Firestone supports optimal tyre quality in SA Agriculture

Bridgestone, through its flagship tyre brand Firestone, is partnering with agricultural co-operatives across South Africa to deliver massive fuels savings from improved commercial vehicle tyre usage, particularly tractors, through its first National Education Campaign and Ballasting Clinics throughout the 2020 summer planting season.

Ballasting of industrial vehicle tyres involves increasing a machine’s load by adding weight to the tyre, so that it is more stable in tipping and hauling. With the tyre manufacturer’s consent, operators add physical weights or ballast tyres by injecting them with a mixture of water and a non-corrosive antifreeze.

“We have always taken on the responsibility to inform and teach customers about the correct usage of our products,” says Stephan van Staden, National Agri Specialist at Bridgestone South Africa. “This, however, is the first time we are providing formal training and education as we realised that incorrect ballasting of these industrial tyres is a huge problem in the industry where farmers will either ballast too heavily or inflate tyres using incorrect pressure, which erodes the tyres and places strain on vehicles.

“With the both tyre costs and the fuel price on a consistently upward trend, correcting this one element in operations can save farmers as much as 25% of their fuel costs. If a farmer works a 1000-hectare farm, a 20% fuel saving is a lot of money relative to other costs,” he says.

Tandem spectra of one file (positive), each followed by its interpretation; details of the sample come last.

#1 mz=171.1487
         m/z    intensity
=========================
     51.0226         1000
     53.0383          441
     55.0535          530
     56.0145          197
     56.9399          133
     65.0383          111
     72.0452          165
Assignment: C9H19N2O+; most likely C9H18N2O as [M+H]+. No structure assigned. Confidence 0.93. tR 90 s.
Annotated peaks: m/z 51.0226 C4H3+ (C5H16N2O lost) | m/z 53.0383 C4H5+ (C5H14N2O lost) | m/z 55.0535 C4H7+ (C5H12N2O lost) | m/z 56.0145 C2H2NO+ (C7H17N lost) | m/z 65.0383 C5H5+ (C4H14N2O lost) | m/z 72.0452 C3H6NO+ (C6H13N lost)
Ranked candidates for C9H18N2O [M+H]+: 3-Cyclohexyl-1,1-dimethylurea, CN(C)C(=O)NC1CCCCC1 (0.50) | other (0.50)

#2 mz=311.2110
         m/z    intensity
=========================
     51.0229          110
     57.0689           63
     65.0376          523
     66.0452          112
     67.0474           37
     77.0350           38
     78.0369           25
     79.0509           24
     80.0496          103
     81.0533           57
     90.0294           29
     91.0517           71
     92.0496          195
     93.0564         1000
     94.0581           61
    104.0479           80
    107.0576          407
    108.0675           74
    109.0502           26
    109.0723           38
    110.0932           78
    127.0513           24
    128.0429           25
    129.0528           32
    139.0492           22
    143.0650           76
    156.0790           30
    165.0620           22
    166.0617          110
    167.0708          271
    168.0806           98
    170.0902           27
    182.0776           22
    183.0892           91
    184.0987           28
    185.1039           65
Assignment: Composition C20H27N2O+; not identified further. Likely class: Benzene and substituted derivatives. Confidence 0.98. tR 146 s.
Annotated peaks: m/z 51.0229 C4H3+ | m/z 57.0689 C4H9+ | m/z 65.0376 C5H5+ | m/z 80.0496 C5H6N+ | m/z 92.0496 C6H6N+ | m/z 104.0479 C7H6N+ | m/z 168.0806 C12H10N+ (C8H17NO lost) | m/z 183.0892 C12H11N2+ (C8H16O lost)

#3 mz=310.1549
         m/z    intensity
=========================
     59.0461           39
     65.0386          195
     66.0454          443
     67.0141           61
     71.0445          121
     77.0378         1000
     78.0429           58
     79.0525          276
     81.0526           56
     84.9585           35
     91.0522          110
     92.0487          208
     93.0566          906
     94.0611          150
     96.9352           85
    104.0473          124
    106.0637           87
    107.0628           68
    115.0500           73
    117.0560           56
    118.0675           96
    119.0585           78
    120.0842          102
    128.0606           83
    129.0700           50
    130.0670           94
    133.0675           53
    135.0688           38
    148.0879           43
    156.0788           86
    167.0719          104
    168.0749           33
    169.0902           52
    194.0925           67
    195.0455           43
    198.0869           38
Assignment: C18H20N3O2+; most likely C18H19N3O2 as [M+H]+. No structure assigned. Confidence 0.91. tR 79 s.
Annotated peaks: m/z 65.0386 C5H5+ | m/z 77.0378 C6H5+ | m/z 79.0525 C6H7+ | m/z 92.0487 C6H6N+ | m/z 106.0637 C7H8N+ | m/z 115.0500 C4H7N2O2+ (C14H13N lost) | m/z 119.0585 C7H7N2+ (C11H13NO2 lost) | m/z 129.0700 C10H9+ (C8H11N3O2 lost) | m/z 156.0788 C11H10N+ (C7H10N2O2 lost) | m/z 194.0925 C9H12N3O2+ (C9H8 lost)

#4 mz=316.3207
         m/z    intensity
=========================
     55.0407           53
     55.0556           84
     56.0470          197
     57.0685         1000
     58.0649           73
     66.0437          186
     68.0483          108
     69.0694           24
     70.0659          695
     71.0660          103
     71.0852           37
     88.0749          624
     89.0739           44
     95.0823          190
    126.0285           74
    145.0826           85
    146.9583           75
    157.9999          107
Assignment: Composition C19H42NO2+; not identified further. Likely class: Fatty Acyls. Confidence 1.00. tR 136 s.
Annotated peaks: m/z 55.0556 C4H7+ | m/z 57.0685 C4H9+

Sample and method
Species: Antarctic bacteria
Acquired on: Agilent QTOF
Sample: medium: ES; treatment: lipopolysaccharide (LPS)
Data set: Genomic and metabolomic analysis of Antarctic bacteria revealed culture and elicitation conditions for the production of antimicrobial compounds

Ballasting Clinics will kick off in the Highveld region in Mpumalanga where owners and operators of surrounding farms are invited to audio-visual presentations and demonstrations on the correct ballasting technique and science. Firestone partners with machinery manufacturer John Deere, AFRGRI and other co-operatives local to each area.

The training will also stress the importance of tread patterns and how using the correct tyre for the specific application ensures the tyre can carry the intended load.

Also, audiences are warned against mixing different types of tyres such as cross-ply and radial tyres on the same vehicles.

“During the demonstrations, we start by weighing the tractors, which allows us to measure the static load radius of each tyre, which determines the ballasting and tyre pressure we would need to use,” van Staden, says. “Tyres aren’t cheap and by employing the correction practices, they can go further while maintaining fuel efficiency and smooth operation of vehicles, which further controls maintenance and other operational costs.”

Farmers will have the opportunity to call a ballasting team from Firestone to conduct onsite ballasting consultation specific to their equipment and tyres. Clinics have already been successfully completed in Bethlehem and Bloemfontein in the Free State, as well as Bethal in Mpumalanga. An upcoming clinic is scheduled for the Grootvlei region in Mpumalanga during the first quarter of 2020, followed by clinics in Western Cape and Limpopo.